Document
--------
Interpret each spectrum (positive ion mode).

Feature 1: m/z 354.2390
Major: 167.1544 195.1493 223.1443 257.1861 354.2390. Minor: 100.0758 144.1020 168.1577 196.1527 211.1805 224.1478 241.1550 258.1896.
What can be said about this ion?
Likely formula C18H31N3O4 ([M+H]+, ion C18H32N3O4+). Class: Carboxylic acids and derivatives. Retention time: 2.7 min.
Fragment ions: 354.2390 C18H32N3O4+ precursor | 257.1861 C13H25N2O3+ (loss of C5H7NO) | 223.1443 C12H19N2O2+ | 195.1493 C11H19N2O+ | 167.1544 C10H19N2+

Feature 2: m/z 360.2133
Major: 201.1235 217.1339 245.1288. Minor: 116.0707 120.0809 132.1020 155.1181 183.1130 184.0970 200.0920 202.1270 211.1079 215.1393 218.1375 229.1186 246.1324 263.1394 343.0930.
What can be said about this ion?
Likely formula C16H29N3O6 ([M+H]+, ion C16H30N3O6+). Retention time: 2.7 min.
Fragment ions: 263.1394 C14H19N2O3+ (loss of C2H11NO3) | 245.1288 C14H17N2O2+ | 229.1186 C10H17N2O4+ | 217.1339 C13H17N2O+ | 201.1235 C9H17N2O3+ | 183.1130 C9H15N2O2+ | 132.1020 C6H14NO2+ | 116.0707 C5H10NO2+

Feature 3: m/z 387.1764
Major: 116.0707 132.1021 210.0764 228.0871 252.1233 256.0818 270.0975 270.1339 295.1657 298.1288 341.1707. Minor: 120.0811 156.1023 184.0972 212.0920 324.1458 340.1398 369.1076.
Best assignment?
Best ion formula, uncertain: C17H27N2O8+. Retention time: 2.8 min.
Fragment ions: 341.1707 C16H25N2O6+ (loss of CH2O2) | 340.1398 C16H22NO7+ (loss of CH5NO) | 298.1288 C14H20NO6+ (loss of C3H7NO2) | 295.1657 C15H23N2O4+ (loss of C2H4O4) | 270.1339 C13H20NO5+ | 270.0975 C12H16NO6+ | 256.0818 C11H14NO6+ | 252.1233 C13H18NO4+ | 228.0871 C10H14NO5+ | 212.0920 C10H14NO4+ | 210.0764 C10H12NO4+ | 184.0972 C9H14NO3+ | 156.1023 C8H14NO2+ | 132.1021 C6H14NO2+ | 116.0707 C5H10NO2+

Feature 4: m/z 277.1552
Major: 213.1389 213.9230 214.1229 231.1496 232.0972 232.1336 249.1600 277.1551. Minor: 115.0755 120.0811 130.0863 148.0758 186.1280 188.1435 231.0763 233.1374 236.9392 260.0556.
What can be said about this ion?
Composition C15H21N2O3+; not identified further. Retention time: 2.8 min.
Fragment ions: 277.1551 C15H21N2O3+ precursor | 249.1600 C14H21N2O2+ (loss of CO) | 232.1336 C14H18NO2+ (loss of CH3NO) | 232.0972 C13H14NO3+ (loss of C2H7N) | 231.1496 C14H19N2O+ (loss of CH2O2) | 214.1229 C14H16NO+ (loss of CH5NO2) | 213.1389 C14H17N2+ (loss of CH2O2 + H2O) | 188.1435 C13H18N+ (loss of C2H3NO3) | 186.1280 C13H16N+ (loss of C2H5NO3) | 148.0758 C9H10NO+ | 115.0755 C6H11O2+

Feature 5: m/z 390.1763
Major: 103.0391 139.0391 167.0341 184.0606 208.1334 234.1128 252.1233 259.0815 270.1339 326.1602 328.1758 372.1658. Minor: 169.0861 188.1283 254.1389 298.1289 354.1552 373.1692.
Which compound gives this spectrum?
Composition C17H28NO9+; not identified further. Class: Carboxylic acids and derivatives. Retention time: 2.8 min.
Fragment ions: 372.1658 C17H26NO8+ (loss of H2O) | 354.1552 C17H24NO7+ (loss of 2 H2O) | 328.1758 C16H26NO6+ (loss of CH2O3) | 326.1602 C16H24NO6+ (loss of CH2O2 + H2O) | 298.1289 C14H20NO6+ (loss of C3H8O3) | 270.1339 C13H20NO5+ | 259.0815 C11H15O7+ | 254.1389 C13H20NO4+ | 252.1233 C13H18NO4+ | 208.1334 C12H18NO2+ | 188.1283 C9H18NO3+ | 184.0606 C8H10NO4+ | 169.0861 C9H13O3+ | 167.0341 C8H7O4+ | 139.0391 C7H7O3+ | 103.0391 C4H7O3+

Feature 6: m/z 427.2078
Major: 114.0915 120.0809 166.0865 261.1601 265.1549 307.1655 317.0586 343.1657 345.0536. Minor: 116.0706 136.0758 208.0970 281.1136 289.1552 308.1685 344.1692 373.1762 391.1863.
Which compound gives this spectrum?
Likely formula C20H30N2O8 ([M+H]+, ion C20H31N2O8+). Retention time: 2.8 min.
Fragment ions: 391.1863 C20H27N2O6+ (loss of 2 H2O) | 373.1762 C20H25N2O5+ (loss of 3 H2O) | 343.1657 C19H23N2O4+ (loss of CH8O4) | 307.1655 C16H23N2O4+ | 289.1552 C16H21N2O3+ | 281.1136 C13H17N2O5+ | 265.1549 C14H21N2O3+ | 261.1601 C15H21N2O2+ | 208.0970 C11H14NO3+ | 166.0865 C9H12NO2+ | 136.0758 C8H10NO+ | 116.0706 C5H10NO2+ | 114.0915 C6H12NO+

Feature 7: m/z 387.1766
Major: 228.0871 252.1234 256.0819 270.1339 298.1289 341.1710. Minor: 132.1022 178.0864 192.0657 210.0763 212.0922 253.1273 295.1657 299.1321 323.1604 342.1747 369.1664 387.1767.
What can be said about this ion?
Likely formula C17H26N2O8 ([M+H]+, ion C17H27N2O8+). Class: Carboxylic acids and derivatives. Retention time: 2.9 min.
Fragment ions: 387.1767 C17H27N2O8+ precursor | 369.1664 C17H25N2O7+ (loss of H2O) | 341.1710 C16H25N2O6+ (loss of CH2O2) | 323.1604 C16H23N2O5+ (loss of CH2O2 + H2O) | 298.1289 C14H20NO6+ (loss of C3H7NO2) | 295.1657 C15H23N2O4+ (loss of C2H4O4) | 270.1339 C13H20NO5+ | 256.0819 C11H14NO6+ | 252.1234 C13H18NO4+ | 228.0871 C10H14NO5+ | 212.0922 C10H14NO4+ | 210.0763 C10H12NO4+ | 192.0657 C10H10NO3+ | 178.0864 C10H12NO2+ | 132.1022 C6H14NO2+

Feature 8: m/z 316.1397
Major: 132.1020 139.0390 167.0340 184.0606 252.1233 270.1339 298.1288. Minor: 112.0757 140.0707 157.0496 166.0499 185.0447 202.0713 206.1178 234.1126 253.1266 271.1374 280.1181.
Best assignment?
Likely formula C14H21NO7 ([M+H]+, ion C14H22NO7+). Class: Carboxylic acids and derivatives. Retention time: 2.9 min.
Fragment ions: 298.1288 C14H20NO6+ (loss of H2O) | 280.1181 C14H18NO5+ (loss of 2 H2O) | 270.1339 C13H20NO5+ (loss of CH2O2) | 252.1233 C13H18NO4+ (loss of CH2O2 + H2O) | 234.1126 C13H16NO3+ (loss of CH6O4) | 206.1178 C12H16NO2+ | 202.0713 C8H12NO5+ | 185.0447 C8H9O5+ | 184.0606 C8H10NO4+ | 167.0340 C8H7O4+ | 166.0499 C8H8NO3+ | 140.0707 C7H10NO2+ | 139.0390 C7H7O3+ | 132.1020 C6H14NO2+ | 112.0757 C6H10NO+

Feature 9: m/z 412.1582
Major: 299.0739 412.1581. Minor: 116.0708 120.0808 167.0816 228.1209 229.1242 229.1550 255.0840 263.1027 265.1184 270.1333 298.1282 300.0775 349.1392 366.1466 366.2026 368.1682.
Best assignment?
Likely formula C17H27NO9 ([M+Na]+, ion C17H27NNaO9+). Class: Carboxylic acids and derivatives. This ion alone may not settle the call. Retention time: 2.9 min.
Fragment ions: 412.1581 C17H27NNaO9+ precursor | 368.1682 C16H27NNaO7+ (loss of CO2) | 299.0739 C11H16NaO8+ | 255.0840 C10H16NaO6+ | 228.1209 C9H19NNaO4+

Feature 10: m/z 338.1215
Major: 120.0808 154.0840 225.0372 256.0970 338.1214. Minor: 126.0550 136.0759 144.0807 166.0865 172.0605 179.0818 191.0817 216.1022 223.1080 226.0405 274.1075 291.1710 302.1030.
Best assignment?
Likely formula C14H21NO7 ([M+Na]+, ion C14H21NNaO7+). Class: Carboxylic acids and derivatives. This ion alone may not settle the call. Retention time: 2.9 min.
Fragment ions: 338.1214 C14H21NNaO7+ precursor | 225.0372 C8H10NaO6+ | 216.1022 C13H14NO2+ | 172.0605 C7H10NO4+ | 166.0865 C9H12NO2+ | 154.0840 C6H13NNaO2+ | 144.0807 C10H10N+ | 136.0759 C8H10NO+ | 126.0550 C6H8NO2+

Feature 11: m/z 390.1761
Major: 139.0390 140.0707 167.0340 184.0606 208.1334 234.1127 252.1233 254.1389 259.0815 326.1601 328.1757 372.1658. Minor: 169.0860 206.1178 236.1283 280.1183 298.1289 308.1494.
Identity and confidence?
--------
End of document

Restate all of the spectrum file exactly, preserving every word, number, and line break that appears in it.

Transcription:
Interpret each spectrum (positive ion mode).

Feature 1: m/z 354.2390
Major: 167.1544 195.1493 223.1443 257.1861 354.2390. Minor: 100.0758 144.1020 168.1577 196.1527 211.1805 224.1478 241.1550 258.1896.
What can be said about this ion?
Likely formula C18H31N3O4 ([M+H]+, ion C18H32N3O4+). Class: Carboxylic acids and derivatives. Retention time: 2.7 min.
Fragment ions: 354.2390 C18H32N3O4+ precursor | 257.1861 C13H25N2O3+ (loss of C5H7NO) | 223.1443 C12H19N2O2+ | 195.1493 C11H19N2O+ | 167.1544 C10H19N2+

Feature 2: m/z 360.2133
Major: 201.1235 217.1339 245.1288. Minor: 116.0707 120.0809 132.1020 155.1181 183.1130 184.0970 200.0920 202.1270 211.1079 215.1393 218.1375 229.1186 246.1324 263.1394 343.0930.
What can be said about this ion?
Likely formula C16H29N3O6 ([M+H]+, ion C16H30N3O6+). Retention time: 2.7 min.
Fragment ions: 263.1394 C14H19N2O3+ (loss of C2H11NO3) | 245.1288 C14H17N2O2+ | 229.1186 C10H17N2O4+ | 217.1339 C13H17N2O+ | 201.1235 C9H17N2O3+ | 183.1130 C9H15N2O2+ | 132.1020 C6H14NO2+ | 116.0707 C5H10NO2+

Feature 3: m/z 387.1764
Major: 116.0707 132.1021 210.0764 228.0871 252.1233 256.0818 270.0975 270.1339 295.1657 298.1288 341.1707. Minor: 120.0811 156.1023 184.0972 212.0920 324.1458 340.1398 369.1076.
Best assignment?
Best ion formula, uncertain: C17H27N2O8+. Retention time: 2.8 min.
Fragment ions: 341.1707 C16H25N2O6+ (loss of CH2O2) | 340.1398 C16H22NO7+ (loss of CH5NO) | 298.1288 C14H20NO6+ (loss of C3H7NO2) | 295.1657 C15H23N2O4+ (loss of C2H4O4) | 270.1339 C13H20NO5+ | 270.0975 C12H16NO6+ | 256.0818 C11H14NO6+ | 252.1233 C13H18NO4+ | 228.0871 C10H14NO5+ | 212.0920 C10H14NO4+ | 210.0764 C10H12NO4+ | 184.0972 C9H14NO3+ | 156.1023 C8H14NO2+ | 132.1021 C6H14NO2+ | 116.0707 C5H10NO2+

Feature 4: m/z 277.1552
Major: 213.1389 213.9230 214.1229 231.1496 232.0972 232.1336 249.1600 277.1551. Minor: 115.0755 120.0811 130.0863 148.0758 186.1280 188.1435 231.0763 233.1374 236.9392 260.0556.
What can be said about this ion?
Composition C15H21N2O3+; not identified further. Retention time: 2.8 min.
Fragment ions: 277.1551 C15H21N2O3+ precursor | 249.1600 C14H21N2O2+ (loss of CO) | 232.1336 C14H18NO2+ (loss of CH3NO) | 232.0972 C13H14NO3+ (loss of C2H7N) | 231.1496 C14H19N2O+ (loss of CH2O2) | 214.1229 C14H16NO+ (loss of CH5NO2) | 213.1389 C14H17N2+ (loss of CH2O2 + H2O) | 188.1435 C13H18N+ (loss of C2H3NO3) | 186.1280 C13H16N+ (loss of C2H5NO3) | 148.0758 C9H10NO+ | 115.0755 C6H11O2+

Feature 5: m/z 390.1763
Major: 103.0391 139.0391 167.0341 184.0606 208.1334 234.1128 252.1233 259.0815 270.1339 326.1602 328.1758 372.1658. Minor: 169.0861 188.1283 254.1389 298.1289 354.1552 373.1692.
Which compound gives this spectrum?
Composition C17H28NO9+; not identified further. Class: Carboxylic acids and derivatives. Retention time: 2.8 min.
Fragment ions: 372.1658 C17H26NO8+ (loss of H2O) | 354.1552 C17H24NO7+ (loss of 2 H2O) | 328.1758 C16H26NO6+ (loss of CH2O3) | 326.1602 C16H24NO6+ (loss of CH2O2 + H2O) | 298.1289 C14H20NO6+ (loss of C3H8O3) | 270.1339 C13H20NO5+ | 259.0815 C11H15O7+ | 254.1389 C13H20NO4+ | 252.1233 C13H18NO4+ | 208.1334 C12H18NO2+ | 188.1283 C9H18NO3+ | 184.0606 C8H10NO4+ | 169.0861 C9H13O3+ | 167.0341 C8H7O4+ | 139.0391 C7H7O3+ | 103.0391 C4H7O3+

Feature 6: m/z 427.2078
Major: 114.0915 120.0809 166.0865 261.1601 265.1549 307.1655 317.0586 343.1657 345.0536. Minor: 116.0706 136.0758 208.0970 281.1136 289.1552 308.1685 344.1692 373.1762 391.1863.
Which compound gives this spectrum?
Likely formula C20H30N2O8 ([M+H]+, ion C20H31N2O8+). Retention time: 2.8 min.
Fragment ions: 391.1863 C20H27N2O6+ (loss of 2 H2O) | 373.1762 C20H25N2O5+ (loss of 3 H2O) | 343.1657 C19H23N2O4+ (loss of CH8O4) | 307.1655 C16H23N2O4+ | 289.1552 C16H21N2O3+ | 281.1136 C13H17N2O5+ | 265.1549 C14H21N2O3+ | 261.1601 C15H21N2O2+ | 208.0970 C11H14NO3+ | 166.0865 C9H12NO2+ | 136.0758 C8H10NO+ | 116.0706 C5H10NO2+ | 114.0915 C6H12NO+

Feature 7: m/z 387.1766
Major: 228.0871 252.1234 256.0819 270.1339 298.1289 341.1710. Minor: 132.1022 178.0864 192.0657 210.0763 212.0922 253.1273 295.1657 299.1321 323.1604 342.1747 369.1664 387.1767.
What can be said about this ion?
Likely formula C17H26N2O8 ([M+H]+, ion C17H27N2O8+). Class: Carboxylic acids and derivatives. Retention time: 2.9 min.
Fragment ions: 387.1767 C17H27N2O8+ precursor | 369.1664 C17H25N2O7+ (loss of H2O) | 341.1710 C16H25N2O6+ (loss of CH2O2) | 323.1604 C16H23N2O5+ (loss of CH2O2 + H2O) | 298.1289 C14H20NO6+ (loss of C3H7NO2) | 295.1657 C15H23N2O4+ (loss of C2H4O4) | 270.1339 C13H20NO5+ | 256.0819 C11H14NO6+ | 252.1234 C13H18NO4+ | 228.0871 C10H14NO5+ | 212.0922 C10H14NO4+ | 210.0763 C10H12NO4+ | 192.0657 C10H10NO3+ | 178.0864 C10H12NO2+ | 132.1022 C6H14NO2+

Feature 8: m/z 316.1397
Major: 132.1020 139.0390 167.0340 184.0606 252.1233 270.1339 298.1288. Minor: 112.0757 140.0707 157.0496 166.0499 185.0447 202.0713 206.1178 234.1126 253.1266 271.1374 280.1181.
Best assignment?
Likely formula C14H21NO7 ([M+H]+, ion C14H22NO7+). Class: Carboxylic acids and derivatives. Retention time: 2.9 min.
Fragment ions: 298.1288 C14H20NO6+ (loss of H2O) | 280.1181 C14H18NO5+ (loss of 2 H2O) | 270.1339 C13H20NO5+ (loss of CH2O2) | 252.1233 C13H18NO4+ (loss of CH2O2 + H2O) | 234.1126 C13H16NO3+ (loss of CH6O4) | 206.1178 C12H16NO2+ | 202.0713 C8H12NO5+ | 185.0447 C8H9O5+ | 184.0606 C8H10NO4+ | 167.0340 C8H7O4+ | 166.0499 C8H8NO3+ | 140.0707 C7H10NO2+ | 139.0390 C7H7O3+ | 132.1020 C6H14NO2+ | 112.0757 C6H10NO+

Feature 9: m/z 412.1582
Major: 299.0739 412.1581. Minor: 116.0708 120.0808 167.0816 228.1209 229.1242 229.1550 255.0840 263.1027 265.1184 270.1333 298.1282 300.0775 349.1392 366.1466 366.2026 368.1682.
Best assignment?
Likely formula C17H27NO9 ([M+Na]+, ion C17H27NNaO9+). Class: Carboxylic acids and derivatives. This ion alone may not settle the call. Retention time: 2.9 min.
Fragment ions: 412.1581 C17H27NNaO9+ precursor | 368.1682 C16H27NNaO7+ (loss of CO2) | 299.0739 C11H16NaO8+ | 255.0840 C10H16NaO6+ | 228.1209 C9H19NNaO4+

Feature 10: m/z 338.1215
Major: 120.0808 154.0840 225.0372 256.0970 338.1214. Minor: 126.0550 136.0759 144.0807 166.0865 172.0605 179.0818 191.0817 216.1022 223.1080 226.0405 274.1075 291.1710 302.1030.
Best assignment?
Likely formula C14H21NO7 ([M+Na]+, ion C14H21NNaO7+). Class: Carboxylic acids and derivatives. This ion alone may not settle the call. Retention time: 2.9 min.
Fragment ions: 338.1214 C14H21NNaO7+ precursor | 225.0372 C8H10NaO6+ | 216.1022 C13H14NO2+ | 172.0605 C7H10NO4+ | 166.0865 C9H12NO2+ | 154.0840 C6H13NNaO2+ | 144.0807 C10H10N+ | 136.0759 C8H10NO+ | 126.0550 C6H8NO2+

Feature 11: m/z 390.1761
Major: 139.0390 140.0707 167.0340 184.0606 208.1334 234.1127 252.1233 254.1389 259.0815 326.1601 328.1757 372.1658. Minor: 169.0860 206.1178 236.1283 280.1183 298.1289 308.1494.
Identity and confidence?